Clause 290 - Report on exercise of powers

Part of Proceeds of Crime Bill – in a Public Bill Committee at 6:15 pm on 8 January 2002.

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Photo of Alistair Carmichael Alistair Carmichael Shadow Spokesperson (Energy and Climate Change), Liberal Democrat Spokesperson (Energy and Climate Change) 6:15, 8 January 2002

Although it is, of course, preferable that he should.

There is some force in the arguments of the hon. Members for Spelthorne and for Surrey Heath, in relation both to the appointment of the person—it would be of benefit if more details were set out in the Bill—and to the force behind the report and its

recommendations when it is laid before Parliament. Under the Bill, the appointed person can make any recommendation that he wants, but that is as far as it goes. Such matters simply disappear into the ether at that point. I would prefer some reference to be made in the clause to the idea that if a recommendation were not followed, a Minister should be obliged to give a reason for that refusal. That is not an unreasonable burden to place on a Minister. I can think of any number of reports containing cogent and well argued cases from the Law Commission and other bodies that land on Ministers' desks and stay there gathering dust. If the appointed person is to have power, that would be a fairly sensible way in which to ensure that it is exercised.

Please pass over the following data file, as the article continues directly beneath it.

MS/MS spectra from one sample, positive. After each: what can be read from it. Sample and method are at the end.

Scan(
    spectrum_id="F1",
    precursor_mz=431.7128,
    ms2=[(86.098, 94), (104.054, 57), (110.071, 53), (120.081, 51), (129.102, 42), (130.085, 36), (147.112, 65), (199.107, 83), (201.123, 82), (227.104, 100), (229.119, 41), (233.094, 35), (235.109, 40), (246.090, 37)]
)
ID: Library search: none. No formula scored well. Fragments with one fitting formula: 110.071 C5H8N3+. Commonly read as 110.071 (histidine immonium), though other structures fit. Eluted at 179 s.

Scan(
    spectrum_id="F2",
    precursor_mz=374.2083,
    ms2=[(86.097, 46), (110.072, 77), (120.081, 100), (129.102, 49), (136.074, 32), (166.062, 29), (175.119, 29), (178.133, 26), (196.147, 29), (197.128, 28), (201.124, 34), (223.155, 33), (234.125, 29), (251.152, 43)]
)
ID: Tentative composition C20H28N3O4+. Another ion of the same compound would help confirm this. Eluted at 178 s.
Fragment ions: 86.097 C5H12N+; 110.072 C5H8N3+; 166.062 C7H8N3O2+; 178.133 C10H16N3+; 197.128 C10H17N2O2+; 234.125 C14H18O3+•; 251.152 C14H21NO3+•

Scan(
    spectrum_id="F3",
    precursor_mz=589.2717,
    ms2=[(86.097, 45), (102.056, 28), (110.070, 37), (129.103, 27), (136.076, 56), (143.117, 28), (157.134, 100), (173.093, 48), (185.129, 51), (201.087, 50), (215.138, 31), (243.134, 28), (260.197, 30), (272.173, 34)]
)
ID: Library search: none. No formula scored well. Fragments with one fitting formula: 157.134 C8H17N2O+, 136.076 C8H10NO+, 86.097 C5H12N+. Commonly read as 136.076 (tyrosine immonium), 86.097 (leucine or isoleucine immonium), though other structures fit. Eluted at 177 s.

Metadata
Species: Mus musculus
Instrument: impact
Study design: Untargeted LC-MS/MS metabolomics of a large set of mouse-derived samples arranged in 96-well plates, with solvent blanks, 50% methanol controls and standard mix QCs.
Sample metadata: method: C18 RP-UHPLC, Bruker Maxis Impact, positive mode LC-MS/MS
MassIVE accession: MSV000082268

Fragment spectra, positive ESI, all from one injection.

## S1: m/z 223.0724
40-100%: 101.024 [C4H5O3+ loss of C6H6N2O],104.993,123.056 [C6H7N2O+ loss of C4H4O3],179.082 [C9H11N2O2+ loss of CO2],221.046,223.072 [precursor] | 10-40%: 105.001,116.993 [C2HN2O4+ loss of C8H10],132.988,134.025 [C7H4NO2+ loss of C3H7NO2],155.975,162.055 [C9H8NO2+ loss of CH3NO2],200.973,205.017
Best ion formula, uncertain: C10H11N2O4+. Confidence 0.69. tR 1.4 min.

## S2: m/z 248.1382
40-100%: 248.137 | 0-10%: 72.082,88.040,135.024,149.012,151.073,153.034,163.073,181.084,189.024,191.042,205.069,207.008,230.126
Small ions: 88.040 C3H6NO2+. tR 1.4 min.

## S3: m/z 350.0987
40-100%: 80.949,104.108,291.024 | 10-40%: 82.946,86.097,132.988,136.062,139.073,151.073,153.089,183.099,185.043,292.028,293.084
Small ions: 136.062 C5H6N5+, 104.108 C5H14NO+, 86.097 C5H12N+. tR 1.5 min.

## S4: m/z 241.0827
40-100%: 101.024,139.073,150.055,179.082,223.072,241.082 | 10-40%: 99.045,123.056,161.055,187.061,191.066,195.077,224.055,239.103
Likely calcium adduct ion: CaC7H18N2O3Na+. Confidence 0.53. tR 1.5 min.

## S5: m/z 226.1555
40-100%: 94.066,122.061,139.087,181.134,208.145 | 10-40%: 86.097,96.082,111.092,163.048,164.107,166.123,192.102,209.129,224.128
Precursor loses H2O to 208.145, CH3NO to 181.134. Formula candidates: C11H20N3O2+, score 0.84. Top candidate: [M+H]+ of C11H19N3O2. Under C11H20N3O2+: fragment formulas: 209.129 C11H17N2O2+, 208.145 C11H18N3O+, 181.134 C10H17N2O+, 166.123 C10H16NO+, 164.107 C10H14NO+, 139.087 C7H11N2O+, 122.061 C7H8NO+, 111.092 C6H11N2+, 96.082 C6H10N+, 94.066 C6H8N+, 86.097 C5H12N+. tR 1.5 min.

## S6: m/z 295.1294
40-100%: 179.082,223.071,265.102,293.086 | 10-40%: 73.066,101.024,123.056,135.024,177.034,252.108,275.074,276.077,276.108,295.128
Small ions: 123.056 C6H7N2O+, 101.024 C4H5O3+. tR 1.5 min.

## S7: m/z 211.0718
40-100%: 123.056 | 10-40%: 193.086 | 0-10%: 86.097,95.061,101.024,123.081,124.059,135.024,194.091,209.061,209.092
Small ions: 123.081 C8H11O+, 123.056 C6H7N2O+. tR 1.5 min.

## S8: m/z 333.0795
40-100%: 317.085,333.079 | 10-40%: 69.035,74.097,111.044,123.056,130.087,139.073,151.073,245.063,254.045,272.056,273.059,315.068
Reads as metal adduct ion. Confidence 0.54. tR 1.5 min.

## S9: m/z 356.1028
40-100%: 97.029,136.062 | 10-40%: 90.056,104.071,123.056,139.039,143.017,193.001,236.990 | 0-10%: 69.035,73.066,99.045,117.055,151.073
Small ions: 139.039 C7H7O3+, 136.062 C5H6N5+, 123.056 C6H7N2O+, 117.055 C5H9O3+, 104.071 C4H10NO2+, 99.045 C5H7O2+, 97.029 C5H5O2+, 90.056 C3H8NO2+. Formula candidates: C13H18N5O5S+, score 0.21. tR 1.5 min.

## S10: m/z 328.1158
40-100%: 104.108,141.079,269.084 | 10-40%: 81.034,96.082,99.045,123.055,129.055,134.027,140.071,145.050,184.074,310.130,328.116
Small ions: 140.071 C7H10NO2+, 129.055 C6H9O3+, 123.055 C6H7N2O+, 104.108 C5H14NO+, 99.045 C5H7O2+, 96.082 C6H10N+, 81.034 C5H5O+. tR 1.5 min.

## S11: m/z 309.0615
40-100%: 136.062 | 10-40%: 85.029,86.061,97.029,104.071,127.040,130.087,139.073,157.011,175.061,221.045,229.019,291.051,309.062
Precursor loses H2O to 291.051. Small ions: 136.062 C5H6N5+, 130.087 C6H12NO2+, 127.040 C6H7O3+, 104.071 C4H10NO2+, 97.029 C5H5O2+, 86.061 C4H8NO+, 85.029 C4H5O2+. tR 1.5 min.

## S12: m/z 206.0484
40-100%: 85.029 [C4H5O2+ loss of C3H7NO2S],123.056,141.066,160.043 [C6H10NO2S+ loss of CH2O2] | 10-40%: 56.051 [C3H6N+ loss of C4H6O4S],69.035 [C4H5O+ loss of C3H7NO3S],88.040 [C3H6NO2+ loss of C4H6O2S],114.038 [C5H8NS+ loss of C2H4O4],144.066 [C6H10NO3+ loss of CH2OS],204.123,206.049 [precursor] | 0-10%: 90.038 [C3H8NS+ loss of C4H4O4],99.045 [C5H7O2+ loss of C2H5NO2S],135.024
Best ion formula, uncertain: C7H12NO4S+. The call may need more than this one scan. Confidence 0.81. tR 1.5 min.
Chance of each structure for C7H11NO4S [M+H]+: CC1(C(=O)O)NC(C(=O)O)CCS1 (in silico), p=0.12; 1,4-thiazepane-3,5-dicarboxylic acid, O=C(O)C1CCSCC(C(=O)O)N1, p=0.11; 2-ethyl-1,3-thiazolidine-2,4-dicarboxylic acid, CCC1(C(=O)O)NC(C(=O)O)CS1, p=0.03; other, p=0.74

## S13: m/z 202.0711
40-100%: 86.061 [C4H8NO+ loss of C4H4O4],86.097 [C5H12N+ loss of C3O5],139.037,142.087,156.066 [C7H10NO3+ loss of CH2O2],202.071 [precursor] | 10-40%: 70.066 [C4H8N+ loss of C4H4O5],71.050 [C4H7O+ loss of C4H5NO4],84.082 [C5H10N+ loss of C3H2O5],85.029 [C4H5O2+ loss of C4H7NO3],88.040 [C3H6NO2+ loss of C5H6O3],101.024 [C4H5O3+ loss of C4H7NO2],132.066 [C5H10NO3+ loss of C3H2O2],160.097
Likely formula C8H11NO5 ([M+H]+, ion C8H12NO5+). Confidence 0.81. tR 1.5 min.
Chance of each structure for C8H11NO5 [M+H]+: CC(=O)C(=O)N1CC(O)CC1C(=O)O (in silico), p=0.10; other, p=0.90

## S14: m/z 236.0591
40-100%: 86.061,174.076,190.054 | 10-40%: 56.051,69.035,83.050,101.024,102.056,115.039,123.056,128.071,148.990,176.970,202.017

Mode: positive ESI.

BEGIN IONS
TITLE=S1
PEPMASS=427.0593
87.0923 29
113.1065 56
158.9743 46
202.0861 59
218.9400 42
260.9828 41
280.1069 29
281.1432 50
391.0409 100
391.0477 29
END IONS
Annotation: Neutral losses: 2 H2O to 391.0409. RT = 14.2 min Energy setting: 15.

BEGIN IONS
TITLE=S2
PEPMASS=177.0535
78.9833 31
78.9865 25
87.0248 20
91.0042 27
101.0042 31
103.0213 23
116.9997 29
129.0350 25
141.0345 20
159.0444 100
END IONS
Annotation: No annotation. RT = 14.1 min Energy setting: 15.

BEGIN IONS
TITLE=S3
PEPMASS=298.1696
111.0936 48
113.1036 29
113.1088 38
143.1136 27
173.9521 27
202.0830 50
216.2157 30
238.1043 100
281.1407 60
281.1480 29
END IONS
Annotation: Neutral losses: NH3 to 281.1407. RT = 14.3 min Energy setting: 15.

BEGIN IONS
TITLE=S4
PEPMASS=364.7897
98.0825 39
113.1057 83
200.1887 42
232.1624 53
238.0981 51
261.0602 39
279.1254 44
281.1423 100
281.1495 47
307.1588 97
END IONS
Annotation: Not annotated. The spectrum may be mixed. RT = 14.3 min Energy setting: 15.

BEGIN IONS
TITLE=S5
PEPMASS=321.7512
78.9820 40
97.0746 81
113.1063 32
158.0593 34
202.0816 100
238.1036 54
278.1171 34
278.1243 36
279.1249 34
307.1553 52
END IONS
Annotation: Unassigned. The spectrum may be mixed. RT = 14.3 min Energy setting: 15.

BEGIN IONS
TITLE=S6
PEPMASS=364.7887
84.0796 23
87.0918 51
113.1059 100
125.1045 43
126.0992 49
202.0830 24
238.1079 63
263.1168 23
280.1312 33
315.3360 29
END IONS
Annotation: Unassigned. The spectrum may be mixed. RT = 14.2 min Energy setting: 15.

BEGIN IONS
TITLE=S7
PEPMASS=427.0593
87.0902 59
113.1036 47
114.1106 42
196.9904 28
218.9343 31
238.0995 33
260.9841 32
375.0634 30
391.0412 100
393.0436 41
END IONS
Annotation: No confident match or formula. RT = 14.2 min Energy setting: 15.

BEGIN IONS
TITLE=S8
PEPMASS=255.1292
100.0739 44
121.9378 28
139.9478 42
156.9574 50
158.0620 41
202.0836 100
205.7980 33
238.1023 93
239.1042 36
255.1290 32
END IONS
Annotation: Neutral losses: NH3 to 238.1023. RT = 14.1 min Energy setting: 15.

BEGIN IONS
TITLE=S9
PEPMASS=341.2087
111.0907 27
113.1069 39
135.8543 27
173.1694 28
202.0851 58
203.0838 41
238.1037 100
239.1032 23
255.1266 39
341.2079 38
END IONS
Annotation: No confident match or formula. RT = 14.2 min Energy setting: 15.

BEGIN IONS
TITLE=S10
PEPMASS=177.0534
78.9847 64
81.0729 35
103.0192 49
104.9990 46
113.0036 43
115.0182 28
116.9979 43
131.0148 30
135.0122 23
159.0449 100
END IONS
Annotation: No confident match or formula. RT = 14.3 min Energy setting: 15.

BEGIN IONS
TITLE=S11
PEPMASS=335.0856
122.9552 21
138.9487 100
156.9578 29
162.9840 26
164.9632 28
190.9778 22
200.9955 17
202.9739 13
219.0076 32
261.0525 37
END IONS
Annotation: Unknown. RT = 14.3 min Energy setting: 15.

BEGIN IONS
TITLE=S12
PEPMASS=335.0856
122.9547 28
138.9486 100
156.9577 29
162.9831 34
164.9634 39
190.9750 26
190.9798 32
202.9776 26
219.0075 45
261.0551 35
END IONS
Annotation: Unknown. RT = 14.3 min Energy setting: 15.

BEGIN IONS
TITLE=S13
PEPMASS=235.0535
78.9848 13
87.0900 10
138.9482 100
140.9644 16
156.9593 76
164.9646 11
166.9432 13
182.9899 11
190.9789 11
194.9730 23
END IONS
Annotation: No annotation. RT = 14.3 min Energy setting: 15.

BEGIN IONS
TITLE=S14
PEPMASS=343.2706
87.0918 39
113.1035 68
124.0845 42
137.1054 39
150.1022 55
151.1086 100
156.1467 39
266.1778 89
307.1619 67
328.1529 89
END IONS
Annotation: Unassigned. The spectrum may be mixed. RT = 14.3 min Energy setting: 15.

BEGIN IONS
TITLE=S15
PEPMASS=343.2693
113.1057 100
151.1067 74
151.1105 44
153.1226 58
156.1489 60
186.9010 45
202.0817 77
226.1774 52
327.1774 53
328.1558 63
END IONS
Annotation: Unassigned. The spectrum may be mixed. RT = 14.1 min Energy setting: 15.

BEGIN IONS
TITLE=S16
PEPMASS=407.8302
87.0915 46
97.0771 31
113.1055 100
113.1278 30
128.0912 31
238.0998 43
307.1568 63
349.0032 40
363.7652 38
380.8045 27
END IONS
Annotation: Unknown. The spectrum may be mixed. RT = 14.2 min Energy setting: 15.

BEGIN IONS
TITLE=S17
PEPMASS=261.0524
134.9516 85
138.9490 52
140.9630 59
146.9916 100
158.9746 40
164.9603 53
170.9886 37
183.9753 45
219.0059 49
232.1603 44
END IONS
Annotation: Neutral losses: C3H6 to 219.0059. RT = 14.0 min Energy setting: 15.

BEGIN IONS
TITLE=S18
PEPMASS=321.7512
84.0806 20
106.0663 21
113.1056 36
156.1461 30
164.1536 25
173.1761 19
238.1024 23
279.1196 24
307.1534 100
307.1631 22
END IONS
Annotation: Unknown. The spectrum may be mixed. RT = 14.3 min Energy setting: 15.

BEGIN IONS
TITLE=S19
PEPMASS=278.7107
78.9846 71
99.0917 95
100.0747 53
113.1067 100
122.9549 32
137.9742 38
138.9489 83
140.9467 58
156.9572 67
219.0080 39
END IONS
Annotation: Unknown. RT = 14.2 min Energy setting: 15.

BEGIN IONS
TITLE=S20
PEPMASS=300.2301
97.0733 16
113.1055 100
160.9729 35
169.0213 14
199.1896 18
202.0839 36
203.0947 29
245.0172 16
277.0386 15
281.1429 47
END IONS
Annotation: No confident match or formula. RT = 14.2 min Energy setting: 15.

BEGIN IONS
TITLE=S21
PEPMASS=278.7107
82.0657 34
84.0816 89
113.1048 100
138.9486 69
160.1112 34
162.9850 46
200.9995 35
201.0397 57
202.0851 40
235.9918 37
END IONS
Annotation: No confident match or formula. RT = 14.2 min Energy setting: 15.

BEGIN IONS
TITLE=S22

I observe in passing that the clause is not well drafted. For example, it states:

''The report must give his opinion''.

That is meaningless. Presumably, the report must give the opinion of the appointed person. That may sound picky, but the present drafting is inelegant.